EDITION #19

November 6, 2013 · Print This Article

Work by Philip von Zweck

a long line

FULL DISCLOSURE: I would have written about it anyway but I am honored happen to be in the exhibition.

It was a sad day in Chicago when she woke up to the news that Edmund Chia was gone and not coming back. In his absence Chia left a long line “of text, broken up into 43 parts and distributed to artists for their interpretation, none of whom are privy to the complete document.” The result, a long line, came together in a seamless transition to new Peregrine directors, Claire Valdez and Jon Waites.

a long line, Peregrine Program

Valdez and Waites’ pairing of the mostly modest sized works have some fantastic isolated moments while maintaining a flow throughout the space as a whole. For those curious, the gallery sheet revealed the lines assigned to each artist. It’s an interesting mix to say the least. Pieces in direct response to their line, such as Ang Bidak’s butter application and Philip von Zweck’s chilling response to his line really engaged the poem and forces one to consider the individual line. Connor Creagan’s response to the line “art brings people apart, right” was a sweet twist on an FGT-like pile with neon green wristbands. Each wristband had a matching code buried in the pile.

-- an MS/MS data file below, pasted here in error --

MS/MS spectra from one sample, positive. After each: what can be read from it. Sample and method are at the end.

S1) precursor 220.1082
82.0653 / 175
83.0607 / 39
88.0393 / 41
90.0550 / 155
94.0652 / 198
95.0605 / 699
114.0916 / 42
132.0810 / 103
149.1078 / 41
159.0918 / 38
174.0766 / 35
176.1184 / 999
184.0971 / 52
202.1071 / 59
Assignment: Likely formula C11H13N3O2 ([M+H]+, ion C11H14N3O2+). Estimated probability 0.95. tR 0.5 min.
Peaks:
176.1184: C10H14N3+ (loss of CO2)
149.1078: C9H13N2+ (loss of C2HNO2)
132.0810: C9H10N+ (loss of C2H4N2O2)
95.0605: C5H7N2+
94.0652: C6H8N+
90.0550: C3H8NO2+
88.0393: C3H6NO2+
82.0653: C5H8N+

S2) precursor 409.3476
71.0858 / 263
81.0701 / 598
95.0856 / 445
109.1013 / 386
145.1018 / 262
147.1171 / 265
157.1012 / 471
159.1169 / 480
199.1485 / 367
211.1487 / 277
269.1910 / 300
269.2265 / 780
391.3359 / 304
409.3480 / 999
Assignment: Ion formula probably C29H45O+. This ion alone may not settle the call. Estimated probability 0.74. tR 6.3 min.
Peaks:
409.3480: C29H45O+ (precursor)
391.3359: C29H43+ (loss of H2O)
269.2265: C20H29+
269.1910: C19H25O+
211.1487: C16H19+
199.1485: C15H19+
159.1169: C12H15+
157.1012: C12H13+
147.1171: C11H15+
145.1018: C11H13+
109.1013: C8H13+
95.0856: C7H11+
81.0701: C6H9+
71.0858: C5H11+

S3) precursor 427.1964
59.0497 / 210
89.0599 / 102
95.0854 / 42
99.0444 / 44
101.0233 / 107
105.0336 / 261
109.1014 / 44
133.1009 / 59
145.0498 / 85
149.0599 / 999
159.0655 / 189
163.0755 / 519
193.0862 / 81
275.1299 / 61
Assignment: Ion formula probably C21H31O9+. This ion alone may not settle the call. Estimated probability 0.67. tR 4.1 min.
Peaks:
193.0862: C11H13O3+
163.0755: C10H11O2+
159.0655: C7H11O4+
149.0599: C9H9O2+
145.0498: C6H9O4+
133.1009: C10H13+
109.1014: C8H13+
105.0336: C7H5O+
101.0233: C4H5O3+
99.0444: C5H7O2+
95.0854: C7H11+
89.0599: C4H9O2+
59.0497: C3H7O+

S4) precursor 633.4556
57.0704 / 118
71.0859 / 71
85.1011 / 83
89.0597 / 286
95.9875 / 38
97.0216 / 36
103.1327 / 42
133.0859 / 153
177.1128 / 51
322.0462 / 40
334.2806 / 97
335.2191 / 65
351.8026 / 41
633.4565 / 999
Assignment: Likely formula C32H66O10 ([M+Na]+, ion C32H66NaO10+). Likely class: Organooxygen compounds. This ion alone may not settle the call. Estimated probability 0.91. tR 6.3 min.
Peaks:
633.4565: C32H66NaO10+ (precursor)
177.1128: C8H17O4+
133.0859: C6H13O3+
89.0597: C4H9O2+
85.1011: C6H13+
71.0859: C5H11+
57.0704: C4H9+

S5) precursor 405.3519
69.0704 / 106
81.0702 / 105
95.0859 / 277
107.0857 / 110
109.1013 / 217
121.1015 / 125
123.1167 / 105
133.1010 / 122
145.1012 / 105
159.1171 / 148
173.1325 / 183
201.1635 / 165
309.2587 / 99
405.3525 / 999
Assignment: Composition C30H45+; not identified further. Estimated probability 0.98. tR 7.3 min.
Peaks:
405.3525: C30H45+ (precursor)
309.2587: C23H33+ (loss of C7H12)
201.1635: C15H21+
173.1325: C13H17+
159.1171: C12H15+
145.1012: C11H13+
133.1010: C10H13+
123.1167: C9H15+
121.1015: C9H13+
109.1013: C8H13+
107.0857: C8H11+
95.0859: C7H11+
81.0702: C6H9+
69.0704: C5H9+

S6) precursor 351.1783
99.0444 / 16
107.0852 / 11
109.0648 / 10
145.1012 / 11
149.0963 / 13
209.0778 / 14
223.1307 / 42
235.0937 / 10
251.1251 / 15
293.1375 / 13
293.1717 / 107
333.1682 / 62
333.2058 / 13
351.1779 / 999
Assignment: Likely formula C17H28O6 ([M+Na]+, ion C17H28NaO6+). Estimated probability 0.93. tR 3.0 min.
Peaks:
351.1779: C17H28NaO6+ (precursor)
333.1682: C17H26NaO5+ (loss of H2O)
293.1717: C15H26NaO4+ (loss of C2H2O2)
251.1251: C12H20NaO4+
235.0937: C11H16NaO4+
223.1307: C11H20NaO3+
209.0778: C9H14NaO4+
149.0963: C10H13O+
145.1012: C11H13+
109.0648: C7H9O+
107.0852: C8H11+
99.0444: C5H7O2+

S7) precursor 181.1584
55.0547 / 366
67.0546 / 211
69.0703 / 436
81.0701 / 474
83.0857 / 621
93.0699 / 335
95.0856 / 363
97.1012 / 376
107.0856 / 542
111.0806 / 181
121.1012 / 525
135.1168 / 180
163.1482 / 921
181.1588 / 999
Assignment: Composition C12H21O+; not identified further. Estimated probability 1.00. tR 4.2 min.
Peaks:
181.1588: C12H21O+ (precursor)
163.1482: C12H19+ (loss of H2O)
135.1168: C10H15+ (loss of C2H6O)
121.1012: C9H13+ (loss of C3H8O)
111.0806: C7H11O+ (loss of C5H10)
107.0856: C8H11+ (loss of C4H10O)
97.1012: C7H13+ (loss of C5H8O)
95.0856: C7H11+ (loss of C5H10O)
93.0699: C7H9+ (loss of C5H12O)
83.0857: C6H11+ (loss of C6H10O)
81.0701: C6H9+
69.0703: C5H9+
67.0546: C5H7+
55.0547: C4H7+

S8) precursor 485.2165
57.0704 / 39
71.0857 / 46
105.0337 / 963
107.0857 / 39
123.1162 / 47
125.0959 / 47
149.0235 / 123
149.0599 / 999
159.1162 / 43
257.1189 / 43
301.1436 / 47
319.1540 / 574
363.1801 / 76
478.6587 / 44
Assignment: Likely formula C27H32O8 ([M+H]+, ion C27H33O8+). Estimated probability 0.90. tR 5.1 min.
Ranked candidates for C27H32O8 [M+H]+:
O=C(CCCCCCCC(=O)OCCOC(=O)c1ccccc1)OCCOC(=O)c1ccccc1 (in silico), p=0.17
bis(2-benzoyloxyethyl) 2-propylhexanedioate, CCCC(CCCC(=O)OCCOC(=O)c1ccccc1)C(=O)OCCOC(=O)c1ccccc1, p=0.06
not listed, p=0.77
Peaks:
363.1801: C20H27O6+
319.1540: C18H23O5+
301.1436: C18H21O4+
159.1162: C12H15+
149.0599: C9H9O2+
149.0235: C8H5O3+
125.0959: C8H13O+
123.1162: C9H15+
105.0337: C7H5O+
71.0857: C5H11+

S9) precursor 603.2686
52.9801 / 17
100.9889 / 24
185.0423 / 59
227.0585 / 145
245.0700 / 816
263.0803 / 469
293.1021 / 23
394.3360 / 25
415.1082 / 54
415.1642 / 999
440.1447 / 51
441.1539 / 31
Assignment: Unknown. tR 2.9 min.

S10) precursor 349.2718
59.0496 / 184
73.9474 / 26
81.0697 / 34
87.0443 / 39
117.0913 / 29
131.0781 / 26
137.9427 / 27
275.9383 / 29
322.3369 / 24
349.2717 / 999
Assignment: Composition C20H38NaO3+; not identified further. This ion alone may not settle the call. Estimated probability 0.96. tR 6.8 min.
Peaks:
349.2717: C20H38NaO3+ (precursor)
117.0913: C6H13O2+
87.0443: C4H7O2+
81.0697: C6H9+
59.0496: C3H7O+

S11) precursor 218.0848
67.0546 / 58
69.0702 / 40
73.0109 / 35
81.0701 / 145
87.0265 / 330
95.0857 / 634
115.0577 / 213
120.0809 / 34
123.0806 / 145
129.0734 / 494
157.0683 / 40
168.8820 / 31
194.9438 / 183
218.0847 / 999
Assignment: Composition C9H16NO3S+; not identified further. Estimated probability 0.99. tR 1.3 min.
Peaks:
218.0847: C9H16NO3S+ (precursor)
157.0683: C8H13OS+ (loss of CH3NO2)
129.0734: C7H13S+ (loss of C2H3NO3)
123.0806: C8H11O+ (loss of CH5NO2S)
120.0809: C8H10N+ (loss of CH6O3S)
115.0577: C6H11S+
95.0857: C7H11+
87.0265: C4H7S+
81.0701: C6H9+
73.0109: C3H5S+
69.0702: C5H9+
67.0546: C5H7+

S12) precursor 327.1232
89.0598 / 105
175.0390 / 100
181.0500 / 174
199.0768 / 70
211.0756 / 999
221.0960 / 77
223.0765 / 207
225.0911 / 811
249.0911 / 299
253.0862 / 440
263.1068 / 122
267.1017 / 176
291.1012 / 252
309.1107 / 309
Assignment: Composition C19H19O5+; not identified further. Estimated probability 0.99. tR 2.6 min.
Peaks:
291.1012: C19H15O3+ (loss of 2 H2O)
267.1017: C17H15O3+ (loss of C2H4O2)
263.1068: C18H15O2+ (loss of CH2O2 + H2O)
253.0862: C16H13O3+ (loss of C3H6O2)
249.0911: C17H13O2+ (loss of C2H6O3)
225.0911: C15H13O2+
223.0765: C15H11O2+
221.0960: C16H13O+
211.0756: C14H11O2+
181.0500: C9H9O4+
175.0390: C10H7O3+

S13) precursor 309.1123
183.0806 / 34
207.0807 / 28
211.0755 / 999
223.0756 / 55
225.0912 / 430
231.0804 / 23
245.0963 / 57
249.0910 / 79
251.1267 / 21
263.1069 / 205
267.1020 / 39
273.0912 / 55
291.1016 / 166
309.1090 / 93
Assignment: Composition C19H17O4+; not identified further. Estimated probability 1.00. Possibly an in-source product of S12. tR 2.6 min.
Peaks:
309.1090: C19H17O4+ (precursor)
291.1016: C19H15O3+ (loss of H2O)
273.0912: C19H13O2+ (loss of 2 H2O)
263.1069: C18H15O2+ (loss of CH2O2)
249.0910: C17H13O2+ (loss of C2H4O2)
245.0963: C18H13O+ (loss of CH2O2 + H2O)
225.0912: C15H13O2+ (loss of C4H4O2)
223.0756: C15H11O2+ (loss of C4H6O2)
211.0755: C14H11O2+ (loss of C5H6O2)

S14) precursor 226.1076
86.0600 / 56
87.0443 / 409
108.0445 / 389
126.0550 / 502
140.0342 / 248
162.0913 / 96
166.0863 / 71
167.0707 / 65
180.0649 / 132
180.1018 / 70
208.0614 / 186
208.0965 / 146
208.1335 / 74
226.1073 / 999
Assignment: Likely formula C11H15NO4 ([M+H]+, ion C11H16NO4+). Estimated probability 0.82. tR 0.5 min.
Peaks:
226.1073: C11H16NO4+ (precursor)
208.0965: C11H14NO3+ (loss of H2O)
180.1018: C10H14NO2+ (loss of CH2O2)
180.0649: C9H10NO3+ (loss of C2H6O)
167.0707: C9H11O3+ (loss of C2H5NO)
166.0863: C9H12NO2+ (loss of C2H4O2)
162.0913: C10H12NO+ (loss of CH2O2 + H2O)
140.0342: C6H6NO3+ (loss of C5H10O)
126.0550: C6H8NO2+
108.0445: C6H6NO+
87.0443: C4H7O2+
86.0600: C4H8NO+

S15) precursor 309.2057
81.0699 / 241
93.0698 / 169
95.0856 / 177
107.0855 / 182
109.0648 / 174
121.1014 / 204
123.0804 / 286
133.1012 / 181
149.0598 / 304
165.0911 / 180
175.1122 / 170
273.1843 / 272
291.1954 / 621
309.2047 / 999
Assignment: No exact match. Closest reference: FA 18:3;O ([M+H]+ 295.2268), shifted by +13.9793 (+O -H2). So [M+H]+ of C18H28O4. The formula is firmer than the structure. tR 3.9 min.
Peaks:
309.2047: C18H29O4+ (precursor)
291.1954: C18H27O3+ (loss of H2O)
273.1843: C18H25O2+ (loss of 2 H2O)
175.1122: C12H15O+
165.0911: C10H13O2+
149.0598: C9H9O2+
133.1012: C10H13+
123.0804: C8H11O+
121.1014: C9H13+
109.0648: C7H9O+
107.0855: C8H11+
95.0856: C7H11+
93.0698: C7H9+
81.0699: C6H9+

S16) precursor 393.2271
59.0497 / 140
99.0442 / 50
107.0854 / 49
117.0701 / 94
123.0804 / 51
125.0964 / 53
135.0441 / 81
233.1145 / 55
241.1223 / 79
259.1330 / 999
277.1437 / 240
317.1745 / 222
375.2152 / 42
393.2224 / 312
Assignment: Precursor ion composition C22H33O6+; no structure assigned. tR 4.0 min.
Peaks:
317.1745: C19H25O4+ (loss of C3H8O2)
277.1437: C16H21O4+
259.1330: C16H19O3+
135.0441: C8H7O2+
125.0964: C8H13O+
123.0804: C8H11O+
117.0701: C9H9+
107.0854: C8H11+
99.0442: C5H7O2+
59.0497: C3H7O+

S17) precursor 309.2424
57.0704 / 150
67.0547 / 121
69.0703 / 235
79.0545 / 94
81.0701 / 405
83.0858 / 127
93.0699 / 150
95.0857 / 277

a long line, Peregrine Program

Work by Connor Creagan

a long line, Peregrine Program

Of course there were a few works that felt dropped in to the show, unrelated to the text, though surprisingly few considering the scope. All in all, an exhibition befitting the Peregrine founder and a good sign for what is to come.

a long line, Peregrine Program

a long line, Peregrine Program

a long line is on view at Peregrine Programs (3311 W Carroll Avenue, #119) through November 24, 2013.

The Weatherman Report

Vincent Van Gogh, The Mullberry Tree, 1889 (oil on canvas, 54 x 65 cm). Image courtesy of the Norton Simon Art Foundation.

What’s the T?‘s First Annual Halloween Costume Awards

Screw ArtNews’ Top 100 List and if you won best gallery inside your mom’s pantry from NewCity, here are the awards that really matter!

Saddest Clown Award

Scariest Costume Award

Goes to Andrew Rafacz, obvi.

The Most OooOOoooAWwWWooOOOOoooAGHGHH Award

Most Understated Costume Award

Best Use of a Wire Hanger Award


Best Use of Your Arm as a Prop Award


Best Hair Award

If you didn’t win this year, it’s time to start planning for next Halloween, kitties! Think you deserve better? Let me know!

TRENDING

If you haven’t noticed recently, EVERYONE is freaking naked all of a sudden! In the past couple of weeks there have been no less than three exhibitions that feature nudity prominently, but unlike most trends, this is one we hope won’t go away.

Work by Nick Johnson, on view at document

Work by Jonathan Gardner, on view at Corbett Vs Dempsey

Work by Elijah Burgher, on view at Western Exhibitions

I’ve also been whispers about Hardcore Craft trending in Chicago. Next thing you know, even Net Art will be trending.




MADAME ROSA’S CABINET OF CURIOSITIES

October 31, 2013 · Print This Article